When you think of manufacturing hotbeds across the country, California - let alone inland California - might not be the first place that comes to mind.
Paul Hiller is hoping to change that.
As President and CEO of the Inland Empire Economic Partnership for the past two years, Hiller is charged with getting the word out about the region’s attractiveness to the manufacturing industry. Created about 10 years ago, when two separate organizations that were promoting Riverside and San Bernardino Counties were merged into one, the IEEP is a private, non-profit economic development corporation created to market the area primarily to manufacturing and logistics companies.
His biggest obstacle? Well, do you know where the Inland Empire is?
“The challenge we have is to create the awareness of the region, and the benefits of locating here,” Hiller said in an interview. “But it’s hard to get on someone’s radar screen if they’ve never heard of you.”
For the record, the IE (which will probably never be mistaken for the ‘OC’) is located 50 miles east of Los Angeles, and includes San Bernardino and Riverside.
For now, Hiller’s job is being made much easier by one overriding factor: real-estate prices.
“The facility costs, whether leasing or building, are significantly below that of Los Angeles or San Diego,” Hiller said. “And while the cost of real estate is very low compared with the coastal communities, you still have the proximity to those markets, either by truck or by rail.”
Hiller said that factor is also behind the low unemployment rate – currently about 4.5 percent - in the region.
“For every job we create we probably have two or three people who want to move here just to be able to buy a home,” he said. “So the supply of labor is almost endless, given the attractiveness relative to other locations.”
The migration of workers inland appears to be an equal-opportunity affair; the number of both blue collar and white collar workers is on the rise, and the IE is home to more than 300,000 degreed workers, according to the U.S. Census bureau. The region is also the fastest growing in the state in terms of job growth and population growth.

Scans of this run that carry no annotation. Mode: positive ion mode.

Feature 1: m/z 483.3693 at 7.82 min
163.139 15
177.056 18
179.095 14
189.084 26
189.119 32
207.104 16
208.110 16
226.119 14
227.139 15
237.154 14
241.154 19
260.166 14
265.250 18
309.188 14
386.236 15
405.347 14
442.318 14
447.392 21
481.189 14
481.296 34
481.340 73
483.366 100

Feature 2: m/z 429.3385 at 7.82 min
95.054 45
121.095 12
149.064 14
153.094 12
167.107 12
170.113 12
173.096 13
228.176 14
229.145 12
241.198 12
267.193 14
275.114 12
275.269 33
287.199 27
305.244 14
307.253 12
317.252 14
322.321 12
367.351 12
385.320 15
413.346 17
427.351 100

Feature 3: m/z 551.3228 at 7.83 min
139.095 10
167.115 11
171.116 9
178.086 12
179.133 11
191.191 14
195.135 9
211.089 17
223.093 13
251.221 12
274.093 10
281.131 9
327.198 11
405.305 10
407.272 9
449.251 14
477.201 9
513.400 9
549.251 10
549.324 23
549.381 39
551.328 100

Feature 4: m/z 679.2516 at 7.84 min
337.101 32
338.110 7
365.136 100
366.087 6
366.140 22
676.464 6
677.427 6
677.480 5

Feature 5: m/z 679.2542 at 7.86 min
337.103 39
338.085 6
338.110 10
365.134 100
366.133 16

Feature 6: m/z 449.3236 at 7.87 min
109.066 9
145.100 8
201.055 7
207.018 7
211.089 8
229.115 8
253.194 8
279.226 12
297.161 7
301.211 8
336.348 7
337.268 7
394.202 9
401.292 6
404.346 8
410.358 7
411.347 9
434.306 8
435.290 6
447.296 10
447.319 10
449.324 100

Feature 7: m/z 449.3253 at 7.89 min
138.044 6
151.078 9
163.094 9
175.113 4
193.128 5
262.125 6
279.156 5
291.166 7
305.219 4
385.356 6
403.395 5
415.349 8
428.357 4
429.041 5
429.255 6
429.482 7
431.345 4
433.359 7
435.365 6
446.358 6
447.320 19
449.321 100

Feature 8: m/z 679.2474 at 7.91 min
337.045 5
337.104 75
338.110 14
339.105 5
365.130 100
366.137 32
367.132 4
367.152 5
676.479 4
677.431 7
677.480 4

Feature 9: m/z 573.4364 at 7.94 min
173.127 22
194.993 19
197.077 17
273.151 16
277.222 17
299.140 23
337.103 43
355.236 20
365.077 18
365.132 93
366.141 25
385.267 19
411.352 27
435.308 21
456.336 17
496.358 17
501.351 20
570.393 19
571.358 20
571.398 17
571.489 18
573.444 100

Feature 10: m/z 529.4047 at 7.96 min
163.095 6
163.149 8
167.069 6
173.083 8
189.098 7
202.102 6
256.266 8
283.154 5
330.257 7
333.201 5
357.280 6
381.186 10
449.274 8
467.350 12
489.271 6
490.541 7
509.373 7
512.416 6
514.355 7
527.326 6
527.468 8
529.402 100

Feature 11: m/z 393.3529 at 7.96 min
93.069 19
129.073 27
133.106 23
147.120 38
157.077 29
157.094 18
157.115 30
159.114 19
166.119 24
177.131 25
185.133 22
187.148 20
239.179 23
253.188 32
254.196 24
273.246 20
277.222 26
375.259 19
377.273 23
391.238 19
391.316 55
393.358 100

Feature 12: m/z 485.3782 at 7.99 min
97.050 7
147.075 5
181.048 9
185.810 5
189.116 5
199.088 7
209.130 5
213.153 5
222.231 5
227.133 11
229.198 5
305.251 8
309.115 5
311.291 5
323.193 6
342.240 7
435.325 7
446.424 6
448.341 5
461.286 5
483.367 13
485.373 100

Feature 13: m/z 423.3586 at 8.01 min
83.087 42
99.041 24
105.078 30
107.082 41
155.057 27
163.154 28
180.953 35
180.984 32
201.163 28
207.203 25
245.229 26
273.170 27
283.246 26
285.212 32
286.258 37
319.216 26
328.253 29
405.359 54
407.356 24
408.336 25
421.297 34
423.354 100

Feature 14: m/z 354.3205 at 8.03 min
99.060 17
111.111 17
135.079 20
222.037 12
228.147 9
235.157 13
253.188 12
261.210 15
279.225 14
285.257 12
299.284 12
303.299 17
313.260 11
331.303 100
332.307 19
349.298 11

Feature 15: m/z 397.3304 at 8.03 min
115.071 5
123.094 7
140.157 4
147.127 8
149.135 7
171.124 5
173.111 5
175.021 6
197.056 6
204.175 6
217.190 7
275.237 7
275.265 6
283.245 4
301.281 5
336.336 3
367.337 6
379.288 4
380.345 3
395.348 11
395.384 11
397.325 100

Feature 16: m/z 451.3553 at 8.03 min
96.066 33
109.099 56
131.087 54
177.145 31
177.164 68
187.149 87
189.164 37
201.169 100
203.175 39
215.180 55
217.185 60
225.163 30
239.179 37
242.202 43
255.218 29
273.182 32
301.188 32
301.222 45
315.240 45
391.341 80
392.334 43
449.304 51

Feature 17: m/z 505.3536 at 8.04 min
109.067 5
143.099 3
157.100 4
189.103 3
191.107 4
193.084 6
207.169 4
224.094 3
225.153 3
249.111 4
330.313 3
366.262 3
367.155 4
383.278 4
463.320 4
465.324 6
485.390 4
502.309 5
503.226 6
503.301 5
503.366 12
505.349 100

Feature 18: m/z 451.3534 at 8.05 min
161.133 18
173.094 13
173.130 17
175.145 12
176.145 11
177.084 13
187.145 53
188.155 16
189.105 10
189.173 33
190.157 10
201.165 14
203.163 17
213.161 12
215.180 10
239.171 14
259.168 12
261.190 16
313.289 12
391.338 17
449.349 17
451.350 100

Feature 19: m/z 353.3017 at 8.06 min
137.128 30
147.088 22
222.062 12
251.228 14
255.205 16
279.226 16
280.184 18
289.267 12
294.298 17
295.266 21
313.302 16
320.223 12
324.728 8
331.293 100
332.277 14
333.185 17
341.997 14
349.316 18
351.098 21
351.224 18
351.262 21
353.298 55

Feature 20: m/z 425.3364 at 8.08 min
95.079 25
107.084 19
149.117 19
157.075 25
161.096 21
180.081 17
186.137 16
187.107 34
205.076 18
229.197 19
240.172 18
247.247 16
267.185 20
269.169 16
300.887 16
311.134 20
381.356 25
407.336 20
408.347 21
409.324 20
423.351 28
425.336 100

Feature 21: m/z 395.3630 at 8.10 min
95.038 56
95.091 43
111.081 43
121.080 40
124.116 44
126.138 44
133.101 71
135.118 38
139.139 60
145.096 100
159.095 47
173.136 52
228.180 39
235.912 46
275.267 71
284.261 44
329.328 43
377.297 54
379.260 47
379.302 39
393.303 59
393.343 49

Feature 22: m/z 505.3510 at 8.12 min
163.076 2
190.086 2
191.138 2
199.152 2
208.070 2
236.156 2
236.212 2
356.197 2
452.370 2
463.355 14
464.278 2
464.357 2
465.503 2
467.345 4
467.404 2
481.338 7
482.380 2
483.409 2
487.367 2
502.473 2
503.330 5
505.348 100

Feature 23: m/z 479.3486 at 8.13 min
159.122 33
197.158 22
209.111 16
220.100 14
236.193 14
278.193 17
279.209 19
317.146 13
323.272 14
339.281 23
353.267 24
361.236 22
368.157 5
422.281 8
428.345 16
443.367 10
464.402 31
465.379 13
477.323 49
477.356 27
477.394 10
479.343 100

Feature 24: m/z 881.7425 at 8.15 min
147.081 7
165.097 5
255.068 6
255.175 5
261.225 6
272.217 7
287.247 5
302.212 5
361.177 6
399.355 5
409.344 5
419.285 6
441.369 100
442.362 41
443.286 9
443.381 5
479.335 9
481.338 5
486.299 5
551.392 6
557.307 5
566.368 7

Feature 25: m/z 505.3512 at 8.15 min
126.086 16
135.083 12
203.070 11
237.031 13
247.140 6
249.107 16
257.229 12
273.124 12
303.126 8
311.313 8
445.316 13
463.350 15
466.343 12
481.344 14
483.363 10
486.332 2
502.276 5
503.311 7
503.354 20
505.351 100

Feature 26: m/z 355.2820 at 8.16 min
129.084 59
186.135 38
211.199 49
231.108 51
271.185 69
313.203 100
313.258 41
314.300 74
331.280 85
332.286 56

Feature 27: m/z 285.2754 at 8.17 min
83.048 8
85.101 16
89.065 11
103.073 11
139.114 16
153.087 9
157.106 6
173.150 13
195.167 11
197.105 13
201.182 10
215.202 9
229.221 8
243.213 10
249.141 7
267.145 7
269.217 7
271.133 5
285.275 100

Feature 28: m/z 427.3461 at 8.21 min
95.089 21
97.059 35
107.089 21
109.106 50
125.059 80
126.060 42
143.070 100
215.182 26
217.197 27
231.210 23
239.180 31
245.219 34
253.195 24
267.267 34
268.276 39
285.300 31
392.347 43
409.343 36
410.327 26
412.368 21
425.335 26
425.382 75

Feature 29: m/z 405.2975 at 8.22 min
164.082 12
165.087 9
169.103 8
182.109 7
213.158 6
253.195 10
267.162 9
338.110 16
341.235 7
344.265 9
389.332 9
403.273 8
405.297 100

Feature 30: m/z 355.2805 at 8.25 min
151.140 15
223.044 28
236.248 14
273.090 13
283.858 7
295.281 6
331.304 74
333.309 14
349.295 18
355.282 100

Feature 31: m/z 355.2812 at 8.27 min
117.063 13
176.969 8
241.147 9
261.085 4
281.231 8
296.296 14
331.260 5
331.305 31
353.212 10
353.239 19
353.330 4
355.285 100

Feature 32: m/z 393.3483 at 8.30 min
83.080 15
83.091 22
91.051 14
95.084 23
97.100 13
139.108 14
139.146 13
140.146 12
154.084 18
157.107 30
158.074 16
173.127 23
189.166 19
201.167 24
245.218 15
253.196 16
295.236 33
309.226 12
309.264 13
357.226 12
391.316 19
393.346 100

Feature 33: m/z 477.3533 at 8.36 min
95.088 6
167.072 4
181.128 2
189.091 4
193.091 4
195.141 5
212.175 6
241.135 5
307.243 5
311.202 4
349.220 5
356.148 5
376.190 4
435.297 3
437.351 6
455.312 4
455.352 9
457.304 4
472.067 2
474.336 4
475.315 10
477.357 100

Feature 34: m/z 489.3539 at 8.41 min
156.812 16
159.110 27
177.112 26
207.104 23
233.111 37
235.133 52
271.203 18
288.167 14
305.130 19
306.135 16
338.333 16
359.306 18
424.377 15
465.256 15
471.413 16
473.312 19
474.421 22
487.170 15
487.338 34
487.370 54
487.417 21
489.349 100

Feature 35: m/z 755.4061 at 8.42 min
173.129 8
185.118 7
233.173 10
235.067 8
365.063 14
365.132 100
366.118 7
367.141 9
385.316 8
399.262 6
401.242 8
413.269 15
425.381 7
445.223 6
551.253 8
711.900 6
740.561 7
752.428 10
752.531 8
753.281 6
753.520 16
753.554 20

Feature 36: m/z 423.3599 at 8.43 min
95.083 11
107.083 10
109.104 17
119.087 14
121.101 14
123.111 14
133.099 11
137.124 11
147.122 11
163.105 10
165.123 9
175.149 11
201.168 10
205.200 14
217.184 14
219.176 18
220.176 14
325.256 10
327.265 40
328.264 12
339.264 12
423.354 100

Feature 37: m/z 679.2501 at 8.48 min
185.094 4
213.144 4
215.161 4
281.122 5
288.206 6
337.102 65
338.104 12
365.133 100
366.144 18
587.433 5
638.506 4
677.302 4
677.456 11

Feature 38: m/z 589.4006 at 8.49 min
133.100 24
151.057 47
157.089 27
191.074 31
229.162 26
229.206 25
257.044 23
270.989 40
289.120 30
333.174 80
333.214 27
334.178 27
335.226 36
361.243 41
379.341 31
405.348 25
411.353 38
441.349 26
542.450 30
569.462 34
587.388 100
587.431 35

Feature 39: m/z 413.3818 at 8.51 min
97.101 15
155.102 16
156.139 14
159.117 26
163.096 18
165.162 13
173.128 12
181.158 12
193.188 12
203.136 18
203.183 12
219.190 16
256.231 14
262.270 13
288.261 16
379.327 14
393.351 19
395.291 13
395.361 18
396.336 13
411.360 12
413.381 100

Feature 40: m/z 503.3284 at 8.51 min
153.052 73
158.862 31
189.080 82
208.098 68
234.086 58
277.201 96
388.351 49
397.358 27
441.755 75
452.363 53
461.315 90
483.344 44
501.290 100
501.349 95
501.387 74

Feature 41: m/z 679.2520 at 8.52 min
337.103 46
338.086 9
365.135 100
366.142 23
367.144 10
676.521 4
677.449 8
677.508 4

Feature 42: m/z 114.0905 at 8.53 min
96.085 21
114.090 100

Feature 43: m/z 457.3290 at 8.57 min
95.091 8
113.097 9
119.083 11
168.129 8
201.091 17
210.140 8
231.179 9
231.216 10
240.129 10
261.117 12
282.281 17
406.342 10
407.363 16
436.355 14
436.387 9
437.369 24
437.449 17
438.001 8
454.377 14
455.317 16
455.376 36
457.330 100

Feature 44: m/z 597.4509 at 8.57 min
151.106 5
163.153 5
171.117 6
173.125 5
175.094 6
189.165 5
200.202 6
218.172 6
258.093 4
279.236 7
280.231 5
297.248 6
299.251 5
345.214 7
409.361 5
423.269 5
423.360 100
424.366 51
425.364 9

Indeed, Hiller says manufacturing employment in the IE is actually growing, a phenomenon not many areas can claim. While the region has been hit with some defections as a result of offshoring, more manufacturers are coming rather than going.
“We’ve got so many companies coming into California, and so many are deciding to locate here as opposed to somewhere else in the state,” he said. “Once they’ve done their due diligence and have decided that California is where they’re going, we’re a compelling location.”
While the IE doesn’t offer any specific tax incentives for manufacturers, the region is more flexible than some others when it comes to industrial development.
“There are redevelopment agencies within various cities in the IE that can be pretty creative in creating their own incentives,” he said, adding that in some cases there are incentives aimed at attracting blue-collar workers.
According to a study released by the USC Lusk Center for Real Estate, Riverside and San Bernardino comprise the best market in the country for construction of warehouses and new distribution centers.
“We’ve got a tremendous infrastructure with the highways as well as rail, and we have industrial sites that are ready to go that are adjacent to rail as well as to interstate highway ramps,” Hiller said. “It makes it very convenient. I’d say our infrastructure is one of our biggest strengths.”
So, what keeps Hiller up at night?
“If we lose our housing advantage in terms of the cost of real estate, that would be a real blow,” he said. “But the business climate around the IE is very positive, and companies find it very easy to locate here because cities and local governments want them here.”